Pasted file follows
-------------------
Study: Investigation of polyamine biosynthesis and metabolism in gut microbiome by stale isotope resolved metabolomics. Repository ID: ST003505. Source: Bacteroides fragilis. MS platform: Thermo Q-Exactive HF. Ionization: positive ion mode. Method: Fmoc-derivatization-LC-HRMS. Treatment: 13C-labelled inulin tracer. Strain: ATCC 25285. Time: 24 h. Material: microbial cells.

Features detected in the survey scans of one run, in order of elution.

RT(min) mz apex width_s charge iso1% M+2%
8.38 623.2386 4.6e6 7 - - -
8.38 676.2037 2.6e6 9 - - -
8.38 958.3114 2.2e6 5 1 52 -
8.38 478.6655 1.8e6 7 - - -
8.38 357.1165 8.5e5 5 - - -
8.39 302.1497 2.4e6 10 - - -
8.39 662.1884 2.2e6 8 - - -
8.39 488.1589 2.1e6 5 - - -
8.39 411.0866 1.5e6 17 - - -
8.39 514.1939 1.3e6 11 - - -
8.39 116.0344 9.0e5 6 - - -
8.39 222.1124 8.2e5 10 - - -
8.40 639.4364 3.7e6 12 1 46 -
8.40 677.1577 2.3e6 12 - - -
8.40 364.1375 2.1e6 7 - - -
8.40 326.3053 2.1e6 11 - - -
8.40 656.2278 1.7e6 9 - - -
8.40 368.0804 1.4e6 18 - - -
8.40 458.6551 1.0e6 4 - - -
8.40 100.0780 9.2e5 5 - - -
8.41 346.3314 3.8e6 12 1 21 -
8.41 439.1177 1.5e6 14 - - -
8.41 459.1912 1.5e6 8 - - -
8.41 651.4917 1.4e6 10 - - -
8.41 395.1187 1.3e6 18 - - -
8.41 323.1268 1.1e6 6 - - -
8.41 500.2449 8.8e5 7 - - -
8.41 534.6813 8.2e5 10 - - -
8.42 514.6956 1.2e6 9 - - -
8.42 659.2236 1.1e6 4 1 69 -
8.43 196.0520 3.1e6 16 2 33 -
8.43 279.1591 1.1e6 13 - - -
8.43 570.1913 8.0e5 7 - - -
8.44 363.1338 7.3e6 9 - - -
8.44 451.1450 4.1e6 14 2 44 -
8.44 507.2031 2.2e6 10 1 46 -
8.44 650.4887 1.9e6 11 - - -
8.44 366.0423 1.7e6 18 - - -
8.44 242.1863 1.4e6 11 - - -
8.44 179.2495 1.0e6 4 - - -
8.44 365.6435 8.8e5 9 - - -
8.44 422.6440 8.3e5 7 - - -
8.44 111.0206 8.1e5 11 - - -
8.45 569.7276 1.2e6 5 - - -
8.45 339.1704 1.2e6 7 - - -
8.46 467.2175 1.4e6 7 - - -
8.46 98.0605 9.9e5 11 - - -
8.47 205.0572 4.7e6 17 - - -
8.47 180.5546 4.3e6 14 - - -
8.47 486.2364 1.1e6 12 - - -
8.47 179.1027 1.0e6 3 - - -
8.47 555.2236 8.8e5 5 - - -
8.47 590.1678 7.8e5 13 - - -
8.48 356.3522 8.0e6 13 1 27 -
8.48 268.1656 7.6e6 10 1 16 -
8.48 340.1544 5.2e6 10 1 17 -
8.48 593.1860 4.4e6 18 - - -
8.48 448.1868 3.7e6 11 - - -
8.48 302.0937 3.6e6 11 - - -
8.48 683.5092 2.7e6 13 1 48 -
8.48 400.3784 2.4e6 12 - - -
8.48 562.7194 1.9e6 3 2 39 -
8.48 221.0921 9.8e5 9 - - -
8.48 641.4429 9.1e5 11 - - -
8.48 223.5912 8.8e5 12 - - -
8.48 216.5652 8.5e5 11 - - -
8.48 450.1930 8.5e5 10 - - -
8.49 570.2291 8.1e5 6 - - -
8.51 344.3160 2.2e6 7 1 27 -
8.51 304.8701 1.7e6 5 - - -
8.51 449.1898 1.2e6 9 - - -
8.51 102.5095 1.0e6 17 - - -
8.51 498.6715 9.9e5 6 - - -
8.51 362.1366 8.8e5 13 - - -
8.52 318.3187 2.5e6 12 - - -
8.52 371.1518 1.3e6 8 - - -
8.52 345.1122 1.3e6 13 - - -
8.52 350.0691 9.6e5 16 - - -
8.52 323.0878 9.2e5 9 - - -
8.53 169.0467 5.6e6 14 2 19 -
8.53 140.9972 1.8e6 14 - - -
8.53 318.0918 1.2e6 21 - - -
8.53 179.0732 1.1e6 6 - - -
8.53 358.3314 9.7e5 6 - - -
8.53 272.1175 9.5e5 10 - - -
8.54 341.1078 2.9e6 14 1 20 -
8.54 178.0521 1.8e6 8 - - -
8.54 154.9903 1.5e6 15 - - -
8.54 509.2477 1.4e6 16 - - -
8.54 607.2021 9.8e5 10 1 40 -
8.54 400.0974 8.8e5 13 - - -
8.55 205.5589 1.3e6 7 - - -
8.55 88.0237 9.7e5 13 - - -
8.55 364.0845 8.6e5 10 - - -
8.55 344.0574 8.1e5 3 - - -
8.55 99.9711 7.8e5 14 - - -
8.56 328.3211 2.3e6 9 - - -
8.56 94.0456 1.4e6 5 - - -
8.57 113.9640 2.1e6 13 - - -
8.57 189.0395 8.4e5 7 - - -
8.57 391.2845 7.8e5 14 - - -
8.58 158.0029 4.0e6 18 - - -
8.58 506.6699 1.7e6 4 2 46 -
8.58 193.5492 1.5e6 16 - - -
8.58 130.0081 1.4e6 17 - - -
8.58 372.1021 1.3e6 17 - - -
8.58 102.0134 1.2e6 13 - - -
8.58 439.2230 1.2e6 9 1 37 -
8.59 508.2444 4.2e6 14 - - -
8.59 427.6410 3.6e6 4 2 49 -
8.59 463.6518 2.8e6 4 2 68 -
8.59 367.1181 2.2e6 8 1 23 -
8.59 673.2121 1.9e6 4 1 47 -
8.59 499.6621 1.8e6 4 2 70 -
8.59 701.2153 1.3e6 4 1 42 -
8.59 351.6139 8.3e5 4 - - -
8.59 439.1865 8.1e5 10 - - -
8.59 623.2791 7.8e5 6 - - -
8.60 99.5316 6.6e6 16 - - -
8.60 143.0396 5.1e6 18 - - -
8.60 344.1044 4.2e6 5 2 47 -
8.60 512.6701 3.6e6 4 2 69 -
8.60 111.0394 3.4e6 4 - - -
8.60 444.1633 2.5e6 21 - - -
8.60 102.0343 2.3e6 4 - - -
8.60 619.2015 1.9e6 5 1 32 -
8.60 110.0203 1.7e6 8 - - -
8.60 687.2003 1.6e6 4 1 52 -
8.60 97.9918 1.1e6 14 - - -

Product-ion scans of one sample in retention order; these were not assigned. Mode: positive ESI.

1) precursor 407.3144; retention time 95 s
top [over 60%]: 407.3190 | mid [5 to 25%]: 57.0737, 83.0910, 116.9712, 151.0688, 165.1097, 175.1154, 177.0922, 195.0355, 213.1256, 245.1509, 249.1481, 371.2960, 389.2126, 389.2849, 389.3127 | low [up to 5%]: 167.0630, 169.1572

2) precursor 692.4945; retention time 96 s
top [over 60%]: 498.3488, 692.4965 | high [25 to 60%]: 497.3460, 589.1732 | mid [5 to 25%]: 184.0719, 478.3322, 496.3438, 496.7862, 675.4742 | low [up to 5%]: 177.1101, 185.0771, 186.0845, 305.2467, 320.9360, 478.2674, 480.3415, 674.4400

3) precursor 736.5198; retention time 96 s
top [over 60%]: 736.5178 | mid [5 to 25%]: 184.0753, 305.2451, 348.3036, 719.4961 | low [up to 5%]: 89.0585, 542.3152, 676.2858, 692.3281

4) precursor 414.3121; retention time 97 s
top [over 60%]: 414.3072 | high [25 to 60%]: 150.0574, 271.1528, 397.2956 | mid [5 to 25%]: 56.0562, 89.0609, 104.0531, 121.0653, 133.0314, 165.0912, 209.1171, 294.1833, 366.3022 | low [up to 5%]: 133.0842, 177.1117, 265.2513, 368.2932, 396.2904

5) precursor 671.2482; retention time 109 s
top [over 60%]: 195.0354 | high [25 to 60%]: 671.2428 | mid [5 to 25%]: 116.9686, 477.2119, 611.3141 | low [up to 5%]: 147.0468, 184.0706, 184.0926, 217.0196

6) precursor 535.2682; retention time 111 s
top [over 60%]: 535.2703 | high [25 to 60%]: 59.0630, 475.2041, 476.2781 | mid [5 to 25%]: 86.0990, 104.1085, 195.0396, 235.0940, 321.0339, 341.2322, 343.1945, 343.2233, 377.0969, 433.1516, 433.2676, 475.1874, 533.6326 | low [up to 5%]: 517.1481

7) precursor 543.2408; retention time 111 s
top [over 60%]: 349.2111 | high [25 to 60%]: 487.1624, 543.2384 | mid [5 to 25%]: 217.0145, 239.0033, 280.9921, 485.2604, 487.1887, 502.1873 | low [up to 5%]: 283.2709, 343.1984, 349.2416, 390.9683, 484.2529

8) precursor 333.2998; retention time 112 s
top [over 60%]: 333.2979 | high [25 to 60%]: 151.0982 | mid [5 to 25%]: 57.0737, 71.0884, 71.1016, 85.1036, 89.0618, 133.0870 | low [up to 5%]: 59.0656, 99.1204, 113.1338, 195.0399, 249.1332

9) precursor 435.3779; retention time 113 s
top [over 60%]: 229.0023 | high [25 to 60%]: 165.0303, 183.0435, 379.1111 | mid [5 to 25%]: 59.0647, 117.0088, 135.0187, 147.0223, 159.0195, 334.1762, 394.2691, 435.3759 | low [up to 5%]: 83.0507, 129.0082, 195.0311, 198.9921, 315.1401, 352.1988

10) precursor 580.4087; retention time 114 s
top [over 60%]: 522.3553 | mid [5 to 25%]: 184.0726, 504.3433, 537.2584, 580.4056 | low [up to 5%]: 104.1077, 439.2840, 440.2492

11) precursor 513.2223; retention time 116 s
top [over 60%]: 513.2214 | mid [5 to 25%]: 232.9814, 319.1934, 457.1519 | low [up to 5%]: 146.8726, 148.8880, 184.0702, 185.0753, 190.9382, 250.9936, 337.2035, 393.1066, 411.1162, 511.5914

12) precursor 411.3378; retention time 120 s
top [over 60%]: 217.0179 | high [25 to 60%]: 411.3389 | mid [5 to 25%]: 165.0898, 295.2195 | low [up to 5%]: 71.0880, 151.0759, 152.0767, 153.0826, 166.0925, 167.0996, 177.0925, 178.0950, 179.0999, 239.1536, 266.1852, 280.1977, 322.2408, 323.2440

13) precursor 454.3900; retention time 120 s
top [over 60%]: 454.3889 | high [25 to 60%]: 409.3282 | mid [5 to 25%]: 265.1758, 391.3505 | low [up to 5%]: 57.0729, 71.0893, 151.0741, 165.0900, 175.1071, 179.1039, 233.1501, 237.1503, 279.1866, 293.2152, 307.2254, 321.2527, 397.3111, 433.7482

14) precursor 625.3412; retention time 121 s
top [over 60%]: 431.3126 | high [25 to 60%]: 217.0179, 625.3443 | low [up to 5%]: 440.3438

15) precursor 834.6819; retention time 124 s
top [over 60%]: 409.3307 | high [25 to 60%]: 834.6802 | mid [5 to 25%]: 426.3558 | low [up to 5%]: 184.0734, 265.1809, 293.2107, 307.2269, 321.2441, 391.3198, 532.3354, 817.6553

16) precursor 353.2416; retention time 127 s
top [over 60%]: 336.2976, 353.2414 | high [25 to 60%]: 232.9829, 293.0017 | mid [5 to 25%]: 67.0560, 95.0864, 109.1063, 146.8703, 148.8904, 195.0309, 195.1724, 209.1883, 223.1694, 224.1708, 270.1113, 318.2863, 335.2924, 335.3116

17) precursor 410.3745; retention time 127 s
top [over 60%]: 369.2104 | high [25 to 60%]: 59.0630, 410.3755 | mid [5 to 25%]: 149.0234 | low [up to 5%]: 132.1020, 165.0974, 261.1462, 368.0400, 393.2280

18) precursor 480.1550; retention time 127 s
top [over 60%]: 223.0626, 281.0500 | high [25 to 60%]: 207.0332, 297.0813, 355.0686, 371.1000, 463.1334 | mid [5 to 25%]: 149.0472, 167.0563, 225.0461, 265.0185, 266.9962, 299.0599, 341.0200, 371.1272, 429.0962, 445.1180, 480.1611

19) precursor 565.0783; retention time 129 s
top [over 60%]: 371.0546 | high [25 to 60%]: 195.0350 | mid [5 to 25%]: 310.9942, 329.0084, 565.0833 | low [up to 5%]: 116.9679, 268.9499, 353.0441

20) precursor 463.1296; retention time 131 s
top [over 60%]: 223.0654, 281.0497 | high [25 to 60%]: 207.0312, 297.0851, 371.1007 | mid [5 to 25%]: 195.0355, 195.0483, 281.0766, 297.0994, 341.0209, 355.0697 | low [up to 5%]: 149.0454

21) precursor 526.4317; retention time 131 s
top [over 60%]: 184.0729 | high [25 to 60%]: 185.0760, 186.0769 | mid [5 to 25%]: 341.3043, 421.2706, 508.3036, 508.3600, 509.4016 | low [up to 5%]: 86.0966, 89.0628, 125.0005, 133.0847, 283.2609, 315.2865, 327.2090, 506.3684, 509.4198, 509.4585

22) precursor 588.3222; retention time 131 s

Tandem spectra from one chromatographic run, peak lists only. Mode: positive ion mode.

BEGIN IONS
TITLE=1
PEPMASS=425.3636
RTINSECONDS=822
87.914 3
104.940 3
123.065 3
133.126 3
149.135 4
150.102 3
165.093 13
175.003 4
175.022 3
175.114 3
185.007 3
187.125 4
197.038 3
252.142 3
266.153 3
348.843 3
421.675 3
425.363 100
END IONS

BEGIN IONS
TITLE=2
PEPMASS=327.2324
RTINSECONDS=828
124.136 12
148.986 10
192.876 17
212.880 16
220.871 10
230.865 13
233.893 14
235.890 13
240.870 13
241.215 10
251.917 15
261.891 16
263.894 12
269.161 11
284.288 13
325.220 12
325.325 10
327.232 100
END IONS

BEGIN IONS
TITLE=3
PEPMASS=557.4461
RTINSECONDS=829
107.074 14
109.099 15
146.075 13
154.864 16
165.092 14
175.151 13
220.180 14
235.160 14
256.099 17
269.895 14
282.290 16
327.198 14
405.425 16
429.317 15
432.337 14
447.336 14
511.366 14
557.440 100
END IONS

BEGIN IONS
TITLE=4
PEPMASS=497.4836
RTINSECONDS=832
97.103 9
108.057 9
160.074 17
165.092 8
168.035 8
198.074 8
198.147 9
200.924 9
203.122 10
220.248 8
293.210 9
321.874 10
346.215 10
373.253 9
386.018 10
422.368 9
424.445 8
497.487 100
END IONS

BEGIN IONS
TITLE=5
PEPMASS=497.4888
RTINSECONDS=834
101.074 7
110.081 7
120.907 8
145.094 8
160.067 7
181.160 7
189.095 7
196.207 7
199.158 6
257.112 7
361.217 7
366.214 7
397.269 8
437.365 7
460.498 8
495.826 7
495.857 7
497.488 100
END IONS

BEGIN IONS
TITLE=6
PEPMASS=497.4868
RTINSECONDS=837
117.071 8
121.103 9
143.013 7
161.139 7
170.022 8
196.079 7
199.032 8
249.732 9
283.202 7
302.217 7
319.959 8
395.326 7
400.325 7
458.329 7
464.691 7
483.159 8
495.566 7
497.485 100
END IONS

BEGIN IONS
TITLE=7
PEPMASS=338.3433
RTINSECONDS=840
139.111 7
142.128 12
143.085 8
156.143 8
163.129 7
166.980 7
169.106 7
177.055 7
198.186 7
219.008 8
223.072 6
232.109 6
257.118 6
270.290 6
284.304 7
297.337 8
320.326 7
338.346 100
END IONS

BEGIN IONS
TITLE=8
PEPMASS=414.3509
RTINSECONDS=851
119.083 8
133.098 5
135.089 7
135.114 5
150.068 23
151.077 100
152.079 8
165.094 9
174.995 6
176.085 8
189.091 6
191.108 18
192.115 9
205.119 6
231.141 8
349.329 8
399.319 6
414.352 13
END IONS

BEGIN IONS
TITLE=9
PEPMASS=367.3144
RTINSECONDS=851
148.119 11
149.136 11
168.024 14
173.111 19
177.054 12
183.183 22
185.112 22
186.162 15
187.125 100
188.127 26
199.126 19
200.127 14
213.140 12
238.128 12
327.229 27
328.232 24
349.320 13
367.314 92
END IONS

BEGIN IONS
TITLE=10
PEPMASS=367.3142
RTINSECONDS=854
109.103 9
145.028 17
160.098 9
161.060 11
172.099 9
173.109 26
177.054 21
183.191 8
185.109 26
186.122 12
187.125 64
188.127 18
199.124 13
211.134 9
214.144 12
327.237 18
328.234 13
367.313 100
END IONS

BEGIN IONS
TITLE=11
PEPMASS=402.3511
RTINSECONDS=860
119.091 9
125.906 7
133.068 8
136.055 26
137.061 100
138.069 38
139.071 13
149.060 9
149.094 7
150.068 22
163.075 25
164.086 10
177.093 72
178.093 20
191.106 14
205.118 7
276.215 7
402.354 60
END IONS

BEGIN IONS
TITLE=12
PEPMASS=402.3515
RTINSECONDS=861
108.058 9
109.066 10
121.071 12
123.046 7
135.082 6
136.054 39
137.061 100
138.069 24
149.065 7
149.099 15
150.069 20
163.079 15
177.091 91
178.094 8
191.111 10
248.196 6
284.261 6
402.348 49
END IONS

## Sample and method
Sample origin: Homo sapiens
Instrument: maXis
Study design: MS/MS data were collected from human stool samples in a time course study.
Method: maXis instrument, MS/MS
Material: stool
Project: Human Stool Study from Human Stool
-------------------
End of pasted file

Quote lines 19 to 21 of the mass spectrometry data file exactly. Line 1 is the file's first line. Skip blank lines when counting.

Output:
8.40 326.3053 2.1e6 11 - - -
8.40 656.2278 1.7e6 9 - - -
8.40 368.0804 1.4e6 18 - - -